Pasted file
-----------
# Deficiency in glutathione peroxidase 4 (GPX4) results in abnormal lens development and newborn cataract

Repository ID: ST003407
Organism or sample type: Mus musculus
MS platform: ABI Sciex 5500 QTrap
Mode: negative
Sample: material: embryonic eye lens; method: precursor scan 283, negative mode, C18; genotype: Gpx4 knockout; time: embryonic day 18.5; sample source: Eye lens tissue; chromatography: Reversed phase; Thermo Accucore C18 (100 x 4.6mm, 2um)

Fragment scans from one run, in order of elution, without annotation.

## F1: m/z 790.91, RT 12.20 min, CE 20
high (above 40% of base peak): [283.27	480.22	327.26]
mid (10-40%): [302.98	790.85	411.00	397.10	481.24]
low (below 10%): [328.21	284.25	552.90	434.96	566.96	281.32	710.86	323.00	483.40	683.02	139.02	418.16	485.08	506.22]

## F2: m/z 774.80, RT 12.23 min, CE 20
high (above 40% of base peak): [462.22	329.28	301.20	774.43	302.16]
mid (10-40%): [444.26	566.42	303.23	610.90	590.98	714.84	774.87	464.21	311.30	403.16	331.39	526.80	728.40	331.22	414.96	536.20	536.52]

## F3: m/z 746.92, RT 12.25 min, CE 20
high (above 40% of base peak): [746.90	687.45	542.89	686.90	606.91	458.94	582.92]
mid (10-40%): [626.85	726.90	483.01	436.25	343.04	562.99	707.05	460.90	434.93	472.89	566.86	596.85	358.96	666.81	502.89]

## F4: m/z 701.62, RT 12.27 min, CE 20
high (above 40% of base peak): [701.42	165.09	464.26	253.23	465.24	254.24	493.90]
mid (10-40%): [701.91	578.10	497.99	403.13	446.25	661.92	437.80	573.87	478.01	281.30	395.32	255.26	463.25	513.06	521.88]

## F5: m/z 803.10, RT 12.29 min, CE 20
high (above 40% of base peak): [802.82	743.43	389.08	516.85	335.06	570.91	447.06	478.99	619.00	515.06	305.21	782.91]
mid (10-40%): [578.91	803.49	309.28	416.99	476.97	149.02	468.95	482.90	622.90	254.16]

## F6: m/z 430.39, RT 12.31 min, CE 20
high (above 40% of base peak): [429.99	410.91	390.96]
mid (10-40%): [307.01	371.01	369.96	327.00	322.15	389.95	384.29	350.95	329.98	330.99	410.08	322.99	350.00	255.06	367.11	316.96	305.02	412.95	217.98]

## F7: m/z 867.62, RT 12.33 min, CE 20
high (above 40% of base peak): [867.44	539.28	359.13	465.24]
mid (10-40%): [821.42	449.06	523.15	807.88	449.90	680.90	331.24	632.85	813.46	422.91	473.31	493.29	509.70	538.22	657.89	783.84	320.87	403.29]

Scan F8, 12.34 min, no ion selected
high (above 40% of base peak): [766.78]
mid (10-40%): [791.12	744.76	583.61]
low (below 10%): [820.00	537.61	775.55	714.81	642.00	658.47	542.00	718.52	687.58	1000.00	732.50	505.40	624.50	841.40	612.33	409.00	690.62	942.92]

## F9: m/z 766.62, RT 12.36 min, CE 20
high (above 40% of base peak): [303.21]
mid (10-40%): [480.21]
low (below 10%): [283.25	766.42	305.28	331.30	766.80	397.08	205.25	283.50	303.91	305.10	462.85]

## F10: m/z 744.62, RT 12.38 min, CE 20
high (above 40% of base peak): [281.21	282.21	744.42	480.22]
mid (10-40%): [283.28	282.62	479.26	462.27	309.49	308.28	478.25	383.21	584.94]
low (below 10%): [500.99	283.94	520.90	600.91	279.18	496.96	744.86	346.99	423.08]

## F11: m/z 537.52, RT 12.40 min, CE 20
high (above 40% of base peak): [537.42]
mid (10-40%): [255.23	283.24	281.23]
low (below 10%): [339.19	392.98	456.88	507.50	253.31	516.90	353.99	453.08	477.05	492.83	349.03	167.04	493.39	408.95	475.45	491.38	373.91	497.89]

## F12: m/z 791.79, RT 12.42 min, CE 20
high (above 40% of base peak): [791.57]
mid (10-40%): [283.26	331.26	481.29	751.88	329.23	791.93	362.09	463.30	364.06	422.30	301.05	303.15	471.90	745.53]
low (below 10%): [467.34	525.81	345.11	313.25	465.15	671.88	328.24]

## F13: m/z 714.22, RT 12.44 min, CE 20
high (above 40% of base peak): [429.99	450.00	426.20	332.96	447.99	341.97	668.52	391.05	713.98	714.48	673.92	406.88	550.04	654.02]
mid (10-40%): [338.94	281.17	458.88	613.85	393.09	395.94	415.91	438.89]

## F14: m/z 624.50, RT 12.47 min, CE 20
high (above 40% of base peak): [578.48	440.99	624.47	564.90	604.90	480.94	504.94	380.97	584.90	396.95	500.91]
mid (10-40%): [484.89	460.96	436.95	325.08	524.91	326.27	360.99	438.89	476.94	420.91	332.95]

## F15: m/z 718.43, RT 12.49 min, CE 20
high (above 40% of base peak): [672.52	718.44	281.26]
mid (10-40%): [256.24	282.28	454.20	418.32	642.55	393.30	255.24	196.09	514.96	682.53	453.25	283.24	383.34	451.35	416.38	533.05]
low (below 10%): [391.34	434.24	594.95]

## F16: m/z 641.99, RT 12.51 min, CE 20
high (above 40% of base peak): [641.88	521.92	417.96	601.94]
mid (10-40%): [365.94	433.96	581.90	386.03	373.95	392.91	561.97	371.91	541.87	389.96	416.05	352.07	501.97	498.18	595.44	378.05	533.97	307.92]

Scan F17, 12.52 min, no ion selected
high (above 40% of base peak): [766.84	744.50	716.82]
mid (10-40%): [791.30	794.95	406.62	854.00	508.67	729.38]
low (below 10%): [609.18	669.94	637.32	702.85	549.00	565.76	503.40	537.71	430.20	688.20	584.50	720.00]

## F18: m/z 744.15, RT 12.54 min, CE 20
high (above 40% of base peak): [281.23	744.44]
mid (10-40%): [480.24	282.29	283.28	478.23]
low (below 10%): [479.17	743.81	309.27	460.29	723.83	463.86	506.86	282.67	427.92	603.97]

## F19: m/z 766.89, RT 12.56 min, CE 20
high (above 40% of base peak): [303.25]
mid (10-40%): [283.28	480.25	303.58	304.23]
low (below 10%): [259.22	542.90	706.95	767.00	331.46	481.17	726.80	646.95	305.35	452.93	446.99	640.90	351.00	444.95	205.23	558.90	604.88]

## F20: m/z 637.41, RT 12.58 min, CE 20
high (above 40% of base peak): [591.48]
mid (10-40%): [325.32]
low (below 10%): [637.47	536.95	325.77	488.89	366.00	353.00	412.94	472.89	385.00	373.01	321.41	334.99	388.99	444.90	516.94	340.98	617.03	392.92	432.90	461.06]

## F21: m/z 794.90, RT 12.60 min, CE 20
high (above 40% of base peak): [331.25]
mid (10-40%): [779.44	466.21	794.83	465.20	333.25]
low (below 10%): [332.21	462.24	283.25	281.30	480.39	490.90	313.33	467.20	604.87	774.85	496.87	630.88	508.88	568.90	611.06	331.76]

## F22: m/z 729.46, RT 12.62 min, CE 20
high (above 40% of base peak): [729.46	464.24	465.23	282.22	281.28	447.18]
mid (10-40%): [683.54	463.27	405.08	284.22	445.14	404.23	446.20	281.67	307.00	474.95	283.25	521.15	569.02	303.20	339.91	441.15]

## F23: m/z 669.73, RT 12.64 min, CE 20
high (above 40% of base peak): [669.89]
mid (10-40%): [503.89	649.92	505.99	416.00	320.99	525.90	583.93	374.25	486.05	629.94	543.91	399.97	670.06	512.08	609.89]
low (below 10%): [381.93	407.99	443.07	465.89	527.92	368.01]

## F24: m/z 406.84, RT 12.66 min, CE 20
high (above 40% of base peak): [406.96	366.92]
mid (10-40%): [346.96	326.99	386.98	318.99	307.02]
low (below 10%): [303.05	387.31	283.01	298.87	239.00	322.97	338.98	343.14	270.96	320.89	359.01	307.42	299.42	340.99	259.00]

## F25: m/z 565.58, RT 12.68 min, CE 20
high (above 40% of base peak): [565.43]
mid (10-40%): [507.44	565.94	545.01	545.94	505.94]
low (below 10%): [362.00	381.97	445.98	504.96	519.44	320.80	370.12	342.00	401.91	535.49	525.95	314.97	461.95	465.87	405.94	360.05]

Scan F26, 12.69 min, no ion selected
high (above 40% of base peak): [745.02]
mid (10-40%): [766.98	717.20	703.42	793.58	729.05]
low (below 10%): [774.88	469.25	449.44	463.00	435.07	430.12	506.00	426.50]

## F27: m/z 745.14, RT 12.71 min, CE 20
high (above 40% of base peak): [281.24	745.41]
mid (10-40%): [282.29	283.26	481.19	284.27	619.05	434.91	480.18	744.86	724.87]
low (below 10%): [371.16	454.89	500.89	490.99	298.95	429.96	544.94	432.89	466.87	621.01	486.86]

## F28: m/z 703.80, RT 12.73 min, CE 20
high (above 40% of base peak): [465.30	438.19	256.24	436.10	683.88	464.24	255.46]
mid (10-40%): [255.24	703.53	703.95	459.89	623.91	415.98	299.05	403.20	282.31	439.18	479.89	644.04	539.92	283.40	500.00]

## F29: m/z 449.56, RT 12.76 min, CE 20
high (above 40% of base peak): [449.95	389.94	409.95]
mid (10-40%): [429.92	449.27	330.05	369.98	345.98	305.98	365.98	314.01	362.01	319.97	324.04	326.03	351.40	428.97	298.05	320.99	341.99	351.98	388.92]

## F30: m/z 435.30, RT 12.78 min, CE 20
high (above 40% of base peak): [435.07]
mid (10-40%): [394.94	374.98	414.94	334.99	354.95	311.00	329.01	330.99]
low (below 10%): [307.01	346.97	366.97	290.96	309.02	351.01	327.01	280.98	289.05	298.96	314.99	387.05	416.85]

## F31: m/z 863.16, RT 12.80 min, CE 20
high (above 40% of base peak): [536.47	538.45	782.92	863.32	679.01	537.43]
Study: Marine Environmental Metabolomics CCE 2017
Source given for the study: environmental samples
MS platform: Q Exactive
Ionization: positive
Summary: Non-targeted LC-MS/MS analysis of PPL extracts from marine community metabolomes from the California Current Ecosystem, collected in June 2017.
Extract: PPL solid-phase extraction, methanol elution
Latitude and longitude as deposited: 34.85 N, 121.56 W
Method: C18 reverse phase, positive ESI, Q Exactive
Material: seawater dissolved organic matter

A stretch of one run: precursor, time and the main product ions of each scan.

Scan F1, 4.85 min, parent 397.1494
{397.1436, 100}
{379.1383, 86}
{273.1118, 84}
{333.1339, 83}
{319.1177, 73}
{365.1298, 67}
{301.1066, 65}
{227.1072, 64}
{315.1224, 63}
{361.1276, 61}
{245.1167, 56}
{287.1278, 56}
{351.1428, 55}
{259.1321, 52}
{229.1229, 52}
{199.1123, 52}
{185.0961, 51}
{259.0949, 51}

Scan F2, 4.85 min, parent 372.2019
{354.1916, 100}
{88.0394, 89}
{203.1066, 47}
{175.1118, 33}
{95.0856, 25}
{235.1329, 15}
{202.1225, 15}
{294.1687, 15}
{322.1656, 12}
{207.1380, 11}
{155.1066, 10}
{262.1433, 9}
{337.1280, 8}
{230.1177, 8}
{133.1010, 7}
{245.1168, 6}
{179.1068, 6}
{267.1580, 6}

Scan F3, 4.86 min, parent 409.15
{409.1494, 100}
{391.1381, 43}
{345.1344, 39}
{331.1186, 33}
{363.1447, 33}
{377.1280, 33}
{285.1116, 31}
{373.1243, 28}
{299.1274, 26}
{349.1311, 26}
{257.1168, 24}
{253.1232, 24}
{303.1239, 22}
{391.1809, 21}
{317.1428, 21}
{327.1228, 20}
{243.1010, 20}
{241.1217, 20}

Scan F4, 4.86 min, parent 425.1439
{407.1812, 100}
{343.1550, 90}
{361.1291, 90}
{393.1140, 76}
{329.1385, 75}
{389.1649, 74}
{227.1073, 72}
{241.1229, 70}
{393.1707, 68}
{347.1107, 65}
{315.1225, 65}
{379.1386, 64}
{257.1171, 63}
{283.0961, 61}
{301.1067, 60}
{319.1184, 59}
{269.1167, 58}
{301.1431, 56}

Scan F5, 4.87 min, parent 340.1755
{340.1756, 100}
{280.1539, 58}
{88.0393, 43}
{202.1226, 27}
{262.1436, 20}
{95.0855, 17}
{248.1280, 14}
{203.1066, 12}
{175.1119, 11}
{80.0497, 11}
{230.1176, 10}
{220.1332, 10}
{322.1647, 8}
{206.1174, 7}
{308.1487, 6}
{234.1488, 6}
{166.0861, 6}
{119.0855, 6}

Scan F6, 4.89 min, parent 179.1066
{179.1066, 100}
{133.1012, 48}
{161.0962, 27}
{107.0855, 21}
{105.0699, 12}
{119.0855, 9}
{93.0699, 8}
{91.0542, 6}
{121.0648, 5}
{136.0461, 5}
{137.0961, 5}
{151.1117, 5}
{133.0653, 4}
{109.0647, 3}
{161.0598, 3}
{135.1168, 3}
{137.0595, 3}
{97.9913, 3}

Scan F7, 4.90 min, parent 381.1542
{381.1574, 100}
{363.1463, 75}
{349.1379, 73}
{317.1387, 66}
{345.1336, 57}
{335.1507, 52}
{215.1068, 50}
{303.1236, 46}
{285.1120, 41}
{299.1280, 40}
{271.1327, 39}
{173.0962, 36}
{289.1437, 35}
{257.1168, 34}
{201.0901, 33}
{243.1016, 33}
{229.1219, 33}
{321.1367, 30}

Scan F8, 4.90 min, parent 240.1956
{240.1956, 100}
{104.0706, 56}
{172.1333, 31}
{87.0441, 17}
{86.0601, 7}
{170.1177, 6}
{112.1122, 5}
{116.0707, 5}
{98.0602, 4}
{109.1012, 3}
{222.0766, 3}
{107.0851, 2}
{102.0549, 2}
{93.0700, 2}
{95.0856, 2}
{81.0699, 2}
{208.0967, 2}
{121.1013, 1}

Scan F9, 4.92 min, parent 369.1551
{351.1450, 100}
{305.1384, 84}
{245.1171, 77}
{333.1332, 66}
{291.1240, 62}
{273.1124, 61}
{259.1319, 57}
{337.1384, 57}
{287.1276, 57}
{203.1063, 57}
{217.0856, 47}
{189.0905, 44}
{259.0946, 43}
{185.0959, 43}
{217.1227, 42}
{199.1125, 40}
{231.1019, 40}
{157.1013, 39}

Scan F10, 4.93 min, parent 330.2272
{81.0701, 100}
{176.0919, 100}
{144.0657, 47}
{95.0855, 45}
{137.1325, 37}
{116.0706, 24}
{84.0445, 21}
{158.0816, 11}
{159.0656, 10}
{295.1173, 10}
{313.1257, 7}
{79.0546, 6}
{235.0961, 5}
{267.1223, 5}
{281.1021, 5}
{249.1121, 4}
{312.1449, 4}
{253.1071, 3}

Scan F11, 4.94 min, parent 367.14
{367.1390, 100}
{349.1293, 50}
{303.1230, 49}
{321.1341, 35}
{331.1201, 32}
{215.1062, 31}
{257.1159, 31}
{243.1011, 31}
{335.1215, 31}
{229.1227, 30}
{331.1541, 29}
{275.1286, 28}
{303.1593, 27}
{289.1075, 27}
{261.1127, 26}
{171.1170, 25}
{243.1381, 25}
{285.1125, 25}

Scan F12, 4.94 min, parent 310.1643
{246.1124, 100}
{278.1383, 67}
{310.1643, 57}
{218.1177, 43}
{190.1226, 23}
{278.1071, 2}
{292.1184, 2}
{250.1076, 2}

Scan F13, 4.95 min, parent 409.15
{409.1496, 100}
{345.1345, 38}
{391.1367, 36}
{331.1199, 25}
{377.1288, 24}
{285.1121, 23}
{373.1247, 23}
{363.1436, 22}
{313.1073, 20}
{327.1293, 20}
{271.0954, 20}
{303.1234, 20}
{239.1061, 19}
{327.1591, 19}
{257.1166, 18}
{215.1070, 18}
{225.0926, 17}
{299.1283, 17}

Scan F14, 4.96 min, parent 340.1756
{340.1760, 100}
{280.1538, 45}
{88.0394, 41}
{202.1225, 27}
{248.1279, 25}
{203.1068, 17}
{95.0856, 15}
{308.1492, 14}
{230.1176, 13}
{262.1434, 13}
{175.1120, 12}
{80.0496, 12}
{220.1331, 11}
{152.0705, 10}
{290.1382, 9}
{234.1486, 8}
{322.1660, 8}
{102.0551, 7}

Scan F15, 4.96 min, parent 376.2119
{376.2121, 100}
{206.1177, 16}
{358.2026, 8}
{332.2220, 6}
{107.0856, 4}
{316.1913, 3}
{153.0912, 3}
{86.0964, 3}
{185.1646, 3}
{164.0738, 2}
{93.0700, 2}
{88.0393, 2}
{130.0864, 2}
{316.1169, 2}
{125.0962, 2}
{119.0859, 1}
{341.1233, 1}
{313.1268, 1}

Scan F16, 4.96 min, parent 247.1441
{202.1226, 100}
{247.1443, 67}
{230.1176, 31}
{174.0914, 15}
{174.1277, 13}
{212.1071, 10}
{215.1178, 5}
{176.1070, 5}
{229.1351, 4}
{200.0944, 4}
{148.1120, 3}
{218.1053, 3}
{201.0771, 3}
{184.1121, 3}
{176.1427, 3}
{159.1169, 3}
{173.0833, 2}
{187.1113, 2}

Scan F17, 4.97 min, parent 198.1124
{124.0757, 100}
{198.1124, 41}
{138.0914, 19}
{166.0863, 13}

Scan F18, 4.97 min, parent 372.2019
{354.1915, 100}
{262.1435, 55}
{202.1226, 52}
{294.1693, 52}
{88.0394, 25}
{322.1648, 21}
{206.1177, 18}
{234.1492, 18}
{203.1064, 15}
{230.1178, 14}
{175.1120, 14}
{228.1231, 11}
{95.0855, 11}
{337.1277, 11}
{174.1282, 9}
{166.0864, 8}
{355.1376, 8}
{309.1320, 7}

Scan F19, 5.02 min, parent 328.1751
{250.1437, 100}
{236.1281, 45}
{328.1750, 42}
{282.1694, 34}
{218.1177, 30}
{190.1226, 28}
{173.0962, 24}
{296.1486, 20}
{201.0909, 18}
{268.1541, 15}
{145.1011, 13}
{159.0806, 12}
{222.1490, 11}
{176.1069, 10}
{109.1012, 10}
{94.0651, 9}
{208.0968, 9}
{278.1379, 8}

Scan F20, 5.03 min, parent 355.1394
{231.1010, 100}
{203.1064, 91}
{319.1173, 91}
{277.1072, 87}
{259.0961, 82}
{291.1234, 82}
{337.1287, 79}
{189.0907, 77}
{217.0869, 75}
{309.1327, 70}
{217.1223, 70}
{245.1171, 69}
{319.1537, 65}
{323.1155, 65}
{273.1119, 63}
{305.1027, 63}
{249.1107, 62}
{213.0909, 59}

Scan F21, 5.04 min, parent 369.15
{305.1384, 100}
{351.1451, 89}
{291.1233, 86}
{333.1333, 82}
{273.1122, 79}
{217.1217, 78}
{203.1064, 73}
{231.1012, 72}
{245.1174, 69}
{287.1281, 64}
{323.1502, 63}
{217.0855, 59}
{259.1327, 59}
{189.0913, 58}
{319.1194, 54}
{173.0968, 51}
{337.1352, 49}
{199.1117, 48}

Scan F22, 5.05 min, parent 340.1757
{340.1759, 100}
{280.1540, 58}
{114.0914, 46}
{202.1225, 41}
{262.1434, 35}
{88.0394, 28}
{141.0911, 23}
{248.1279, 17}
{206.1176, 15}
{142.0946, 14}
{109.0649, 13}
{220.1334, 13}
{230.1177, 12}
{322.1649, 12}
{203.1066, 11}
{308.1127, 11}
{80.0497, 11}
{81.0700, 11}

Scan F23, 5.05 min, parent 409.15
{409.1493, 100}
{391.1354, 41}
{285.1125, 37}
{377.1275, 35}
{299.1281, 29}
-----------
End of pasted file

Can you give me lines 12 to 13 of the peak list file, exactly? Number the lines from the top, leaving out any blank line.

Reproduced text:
## F2: m/z 774.80, RT 12.23 min, CE 20
high (above 40% of base peak): [462.22	329.28	301.20	774.43	302.16]